China Could Have 10 Million HIV/AIDS Infections By 2010
China Could Have 10 Million HIV/AIDS Infections By 2010

HONG KONG—The number of people infected with HIV/AIDS in China could rise to 10 million in the next six years unless the government acts urgently and effectively to prevent an epidemic.

China currently has 840,000 people infected with HIV, according to official figures. But even top health officials have admitted that the true number may be greater due to under-reporting. Around 80,000 have already developed full-blown AIDS.

While the majority of Chinese infections have so far been found among drug users, a surge of infections has also been recorded through the sex trade. This is particularly true in China’s holiday getaways on the eastern and southern coasts and in its cities, the Joint U.N. Program on HIV/AIDS said in its biennial report on the global AIDS epidemic released Tuesday.

China has “extremely serious” epidemics in parts of the country despite a low rate of the disease nationwide of about 0.1 percent, UNAIDS said. The virus has spread to all provinces of China but with no distinct pattern of infection, the report said.

UNAIDS delegates attending an annual global AIDS conference in Bangkok said Asian countries must act immediately and decisively to prevent the virus from spreading further in a region that is home to 60 percent of humanity.

“We emphasize the need to allocate more national budget and secure external resources, both financial resources and social capital, to ensure equitable access for all to prevention, treatment, and care,” they said in the draft report.

Health ministers and senior officials from 34 countries in the region will meet on the sidelines of the conference to discuss strengthening efforts against a disease affecting 7.4 million people in Asia.

For years, China has faced international condemnation for disguising the scale of its AIDS epidemic, neglecting patients and arresting activists and journalists. Activists from fledgling NGOs have warned Beijing that public health issues cannot be treated as a state secret.

Last year, Premier Wen Jiabao became the first Chinese leader to shake hands with an AIDS patient and the government then sent health workers to the central province of Henan where around 1 million people are thought to have been infected from blood-selling schemes in the 1990s.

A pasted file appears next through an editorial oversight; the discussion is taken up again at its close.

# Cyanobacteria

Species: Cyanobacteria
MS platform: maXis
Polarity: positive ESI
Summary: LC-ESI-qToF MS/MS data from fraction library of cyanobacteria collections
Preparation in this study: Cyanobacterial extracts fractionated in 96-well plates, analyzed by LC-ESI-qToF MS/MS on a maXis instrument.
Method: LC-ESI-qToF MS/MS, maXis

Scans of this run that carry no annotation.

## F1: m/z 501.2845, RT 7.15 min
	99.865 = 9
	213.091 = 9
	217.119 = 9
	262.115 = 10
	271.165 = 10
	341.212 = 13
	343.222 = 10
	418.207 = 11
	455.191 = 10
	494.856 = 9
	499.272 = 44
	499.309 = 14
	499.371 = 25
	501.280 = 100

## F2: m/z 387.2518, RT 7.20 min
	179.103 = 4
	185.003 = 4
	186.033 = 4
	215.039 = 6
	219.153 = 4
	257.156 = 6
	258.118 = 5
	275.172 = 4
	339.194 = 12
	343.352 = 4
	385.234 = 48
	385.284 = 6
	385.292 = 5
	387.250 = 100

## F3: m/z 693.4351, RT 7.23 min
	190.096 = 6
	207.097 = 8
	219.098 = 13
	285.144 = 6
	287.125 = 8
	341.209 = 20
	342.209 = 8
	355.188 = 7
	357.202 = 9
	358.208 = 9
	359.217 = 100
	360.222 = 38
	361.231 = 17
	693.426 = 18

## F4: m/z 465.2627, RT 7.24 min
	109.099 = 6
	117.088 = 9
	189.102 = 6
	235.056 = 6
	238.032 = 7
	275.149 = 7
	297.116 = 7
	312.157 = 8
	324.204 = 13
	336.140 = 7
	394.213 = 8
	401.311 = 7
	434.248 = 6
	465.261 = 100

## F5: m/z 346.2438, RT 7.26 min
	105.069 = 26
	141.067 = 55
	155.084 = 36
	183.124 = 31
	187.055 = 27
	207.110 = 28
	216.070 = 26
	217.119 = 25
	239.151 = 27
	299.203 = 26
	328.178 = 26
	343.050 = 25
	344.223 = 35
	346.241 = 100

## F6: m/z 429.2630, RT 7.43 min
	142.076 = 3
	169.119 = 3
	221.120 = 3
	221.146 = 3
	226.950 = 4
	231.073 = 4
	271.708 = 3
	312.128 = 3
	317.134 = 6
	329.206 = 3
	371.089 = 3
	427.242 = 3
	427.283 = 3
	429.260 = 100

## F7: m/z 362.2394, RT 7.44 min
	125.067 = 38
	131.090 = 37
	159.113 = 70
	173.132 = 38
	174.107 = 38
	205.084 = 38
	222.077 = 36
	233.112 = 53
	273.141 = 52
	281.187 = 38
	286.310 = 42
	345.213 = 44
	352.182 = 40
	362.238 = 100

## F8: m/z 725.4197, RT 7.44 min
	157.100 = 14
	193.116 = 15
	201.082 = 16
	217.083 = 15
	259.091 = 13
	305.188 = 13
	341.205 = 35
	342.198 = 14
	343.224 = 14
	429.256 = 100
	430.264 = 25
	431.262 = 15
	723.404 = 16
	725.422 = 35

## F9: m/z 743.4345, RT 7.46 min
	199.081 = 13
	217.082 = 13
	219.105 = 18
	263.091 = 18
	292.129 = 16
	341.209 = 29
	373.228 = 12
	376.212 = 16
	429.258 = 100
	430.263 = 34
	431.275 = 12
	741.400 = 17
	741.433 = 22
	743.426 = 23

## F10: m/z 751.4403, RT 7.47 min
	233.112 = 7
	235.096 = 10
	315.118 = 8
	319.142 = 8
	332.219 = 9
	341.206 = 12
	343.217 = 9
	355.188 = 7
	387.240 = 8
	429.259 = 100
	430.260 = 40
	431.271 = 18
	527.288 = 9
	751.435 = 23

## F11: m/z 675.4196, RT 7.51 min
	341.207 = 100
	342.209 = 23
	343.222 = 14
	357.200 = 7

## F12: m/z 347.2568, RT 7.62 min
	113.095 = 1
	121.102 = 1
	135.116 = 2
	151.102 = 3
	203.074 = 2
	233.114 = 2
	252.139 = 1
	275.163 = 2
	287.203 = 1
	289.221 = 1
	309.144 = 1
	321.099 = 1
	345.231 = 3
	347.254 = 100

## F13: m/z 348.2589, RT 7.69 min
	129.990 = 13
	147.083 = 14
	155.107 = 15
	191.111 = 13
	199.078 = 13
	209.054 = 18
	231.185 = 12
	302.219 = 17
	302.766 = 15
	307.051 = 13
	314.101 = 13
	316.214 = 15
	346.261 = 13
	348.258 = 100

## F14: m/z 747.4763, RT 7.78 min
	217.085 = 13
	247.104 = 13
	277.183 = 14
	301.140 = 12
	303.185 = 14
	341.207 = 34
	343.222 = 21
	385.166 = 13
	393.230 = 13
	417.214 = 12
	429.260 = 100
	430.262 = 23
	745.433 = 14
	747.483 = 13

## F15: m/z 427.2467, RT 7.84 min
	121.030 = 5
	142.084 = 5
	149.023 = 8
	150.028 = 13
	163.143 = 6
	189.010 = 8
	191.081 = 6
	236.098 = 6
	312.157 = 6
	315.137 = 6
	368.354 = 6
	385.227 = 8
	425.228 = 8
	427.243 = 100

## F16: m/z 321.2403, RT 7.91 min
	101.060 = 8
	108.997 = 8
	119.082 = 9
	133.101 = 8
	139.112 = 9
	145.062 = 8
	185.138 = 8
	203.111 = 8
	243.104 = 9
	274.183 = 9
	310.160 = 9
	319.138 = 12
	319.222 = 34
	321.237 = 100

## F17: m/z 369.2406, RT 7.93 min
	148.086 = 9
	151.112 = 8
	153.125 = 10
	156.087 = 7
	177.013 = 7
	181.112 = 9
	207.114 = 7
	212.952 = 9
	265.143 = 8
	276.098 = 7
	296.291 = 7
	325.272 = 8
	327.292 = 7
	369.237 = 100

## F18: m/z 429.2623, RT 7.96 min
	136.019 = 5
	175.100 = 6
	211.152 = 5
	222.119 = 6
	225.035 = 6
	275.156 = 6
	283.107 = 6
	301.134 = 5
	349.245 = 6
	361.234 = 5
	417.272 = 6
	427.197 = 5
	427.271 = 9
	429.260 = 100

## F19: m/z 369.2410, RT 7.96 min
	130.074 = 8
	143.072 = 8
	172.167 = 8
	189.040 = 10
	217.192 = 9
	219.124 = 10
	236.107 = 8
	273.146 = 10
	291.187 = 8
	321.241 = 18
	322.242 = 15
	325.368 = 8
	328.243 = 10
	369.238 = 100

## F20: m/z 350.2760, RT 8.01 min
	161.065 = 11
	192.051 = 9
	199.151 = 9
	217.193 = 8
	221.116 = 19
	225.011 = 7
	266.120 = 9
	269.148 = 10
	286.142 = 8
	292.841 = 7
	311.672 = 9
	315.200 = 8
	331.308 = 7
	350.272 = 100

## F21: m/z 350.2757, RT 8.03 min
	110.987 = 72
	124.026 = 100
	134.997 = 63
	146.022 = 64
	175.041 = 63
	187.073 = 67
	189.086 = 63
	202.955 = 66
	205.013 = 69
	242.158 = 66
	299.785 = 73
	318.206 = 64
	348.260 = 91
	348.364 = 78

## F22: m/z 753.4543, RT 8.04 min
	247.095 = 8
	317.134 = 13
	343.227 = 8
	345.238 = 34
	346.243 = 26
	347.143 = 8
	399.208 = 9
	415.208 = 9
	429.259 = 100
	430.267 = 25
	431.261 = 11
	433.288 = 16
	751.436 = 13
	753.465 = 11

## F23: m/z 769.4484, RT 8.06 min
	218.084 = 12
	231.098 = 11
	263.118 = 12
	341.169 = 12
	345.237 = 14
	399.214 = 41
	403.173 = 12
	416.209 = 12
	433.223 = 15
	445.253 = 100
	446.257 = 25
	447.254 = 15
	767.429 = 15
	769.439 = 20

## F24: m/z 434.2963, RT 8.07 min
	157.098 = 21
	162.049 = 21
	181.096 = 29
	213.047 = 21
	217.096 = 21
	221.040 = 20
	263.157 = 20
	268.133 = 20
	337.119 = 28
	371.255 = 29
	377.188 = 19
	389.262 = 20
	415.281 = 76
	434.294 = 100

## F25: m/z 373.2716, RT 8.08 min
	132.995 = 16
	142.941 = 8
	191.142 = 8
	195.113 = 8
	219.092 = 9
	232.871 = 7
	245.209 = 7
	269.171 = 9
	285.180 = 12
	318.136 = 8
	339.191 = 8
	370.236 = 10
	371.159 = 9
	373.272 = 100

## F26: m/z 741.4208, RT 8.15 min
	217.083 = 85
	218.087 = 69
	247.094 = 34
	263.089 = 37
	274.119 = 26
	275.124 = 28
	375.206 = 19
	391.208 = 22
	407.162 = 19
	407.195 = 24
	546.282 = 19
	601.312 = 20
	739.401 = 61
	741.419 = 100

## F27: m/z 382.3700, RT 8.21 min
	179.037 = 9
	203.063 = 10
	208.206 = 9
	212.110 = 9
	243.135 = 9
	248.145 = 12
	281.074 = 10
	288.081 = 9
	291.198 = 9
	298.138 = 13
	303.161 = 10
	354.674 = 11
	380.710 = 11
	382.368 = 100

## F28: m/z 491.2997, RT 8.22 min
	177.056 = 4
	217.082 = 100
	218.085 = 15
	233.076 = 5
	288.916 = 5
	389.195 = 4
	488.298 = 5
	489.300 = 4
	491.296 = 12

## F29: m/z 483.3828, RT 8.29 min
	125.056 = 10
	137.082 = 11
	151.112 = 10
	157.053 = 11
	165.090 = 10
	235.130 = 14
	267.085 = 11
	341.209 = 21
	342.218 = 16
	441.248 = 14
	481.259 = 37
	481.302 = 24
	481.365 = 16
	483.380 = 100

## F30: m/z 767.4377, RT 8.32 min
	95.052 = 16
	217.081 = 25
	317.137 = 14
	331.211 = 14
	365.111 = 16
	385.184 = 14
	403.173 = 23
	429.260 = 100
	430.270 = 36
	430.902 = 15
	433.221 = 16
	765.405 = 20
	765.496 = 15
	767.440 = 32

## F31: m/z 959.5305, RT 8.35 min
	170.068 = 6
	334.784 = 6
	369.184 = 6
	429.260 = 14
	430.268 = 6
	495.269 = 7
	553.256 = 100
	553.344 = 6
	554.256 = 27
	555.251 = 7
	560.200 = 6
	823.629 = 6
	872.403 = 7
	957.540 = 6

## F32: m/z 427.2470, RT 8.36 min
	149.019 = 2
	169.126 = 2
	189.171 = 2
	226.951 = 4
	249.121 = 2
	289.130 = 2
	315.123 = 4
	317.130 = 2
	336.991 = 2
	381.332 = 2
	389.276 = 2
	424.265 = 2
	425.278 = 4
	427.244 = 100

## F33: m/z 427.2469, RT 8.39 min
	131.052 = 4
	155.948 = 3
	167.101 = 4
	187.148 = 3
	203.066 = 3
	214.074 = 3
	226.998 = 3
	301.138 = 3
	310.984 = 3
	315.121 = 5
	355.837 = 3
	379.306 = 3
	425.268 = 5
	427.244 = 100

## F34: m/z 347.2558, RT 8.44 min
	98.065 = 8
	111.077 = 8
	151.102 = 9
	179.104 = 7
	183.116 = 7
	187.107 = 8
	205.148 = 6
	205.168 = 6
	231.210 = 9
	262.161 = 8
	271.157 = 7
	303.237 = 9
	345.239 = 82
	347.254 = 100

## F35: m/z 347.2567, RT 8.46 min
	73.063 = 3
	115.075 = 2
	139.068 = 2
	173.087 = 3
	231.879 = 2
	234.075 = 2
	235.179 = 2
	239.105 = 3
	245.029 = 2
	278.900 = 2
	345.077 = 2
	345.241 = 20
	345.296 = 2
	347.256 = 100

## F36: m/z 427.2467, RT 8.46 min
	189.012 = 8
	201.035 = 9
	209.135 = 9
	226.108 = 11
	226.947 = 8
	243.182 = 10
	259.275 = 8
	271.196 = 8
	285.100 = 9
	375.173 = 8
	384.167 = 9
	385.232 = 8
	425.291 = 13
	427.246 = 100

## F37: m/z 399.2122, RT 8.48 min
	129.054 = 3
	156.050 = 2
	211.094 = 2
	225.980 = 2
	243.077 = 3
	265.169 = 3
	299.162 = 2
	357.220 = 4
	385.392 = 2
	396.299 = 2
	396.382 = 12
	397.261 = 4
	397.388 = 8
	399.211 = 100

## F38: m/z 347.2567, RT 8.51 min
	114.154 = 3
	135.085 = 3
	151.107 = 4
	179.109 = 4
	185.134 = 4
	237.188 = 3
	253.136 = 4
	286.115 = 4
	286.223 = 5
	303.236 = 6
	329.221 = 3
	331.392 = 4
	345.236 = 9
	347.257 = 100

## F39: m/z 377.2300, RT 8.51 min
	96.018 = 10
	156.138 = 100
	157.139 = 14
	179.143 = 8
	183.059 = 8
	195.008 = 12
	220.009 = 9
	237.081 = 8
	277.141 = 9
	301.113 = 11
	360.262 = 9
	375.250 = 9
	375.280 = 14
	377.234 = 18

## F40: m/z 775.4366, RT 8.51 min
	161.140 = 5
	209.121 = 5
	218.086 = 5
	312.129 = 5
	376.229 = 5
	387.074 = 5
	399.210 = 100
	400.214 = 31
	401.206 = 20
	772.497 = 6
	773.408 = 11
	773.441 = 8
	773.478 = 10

China’s official Xinhua news agency said Wednesday that the northern province of Hebei was also bracing for a surge in the number of full-blown AIDS patients as those in poor rural areas infected from blood-selling developed the disease, putting a strain on limited health care resources.

Funding should to be increased to improve medical services in counties and towns in the province, it quoted AIDS experts from the provincial center for disease control as saying.

Elsewhere in China, infection rates among drug users, especially the southwestern province of Yunnan, have reached 80 percent because of the sharing of contaminated needles.

The United Nations has also recorded other examples of high-risk behavior. A survey of 800 men who had sex with other men revealed that more than half of them had also had unprotected intercourse with women in the previous year.

China’s government has significantly increased AIDS spending from U.S.$300 million in 2001 to U.S.$1.2 billion in 2003. Last week, Beijing said it was close to signing a deal with pharmaceutical giant GlaxoSmithKline to make a key AIDS drug available to poor patients later this year.

Currently AIDS treatment is very expensive in China, with the “cocktail” of three anti-retroviral drugs available only from pharmaceutical giants. These charge around U.S.$3,800 for a year’s treatment, compared with just U.S.$250-280 in Thailand, where lower cost, generic drugs are now available.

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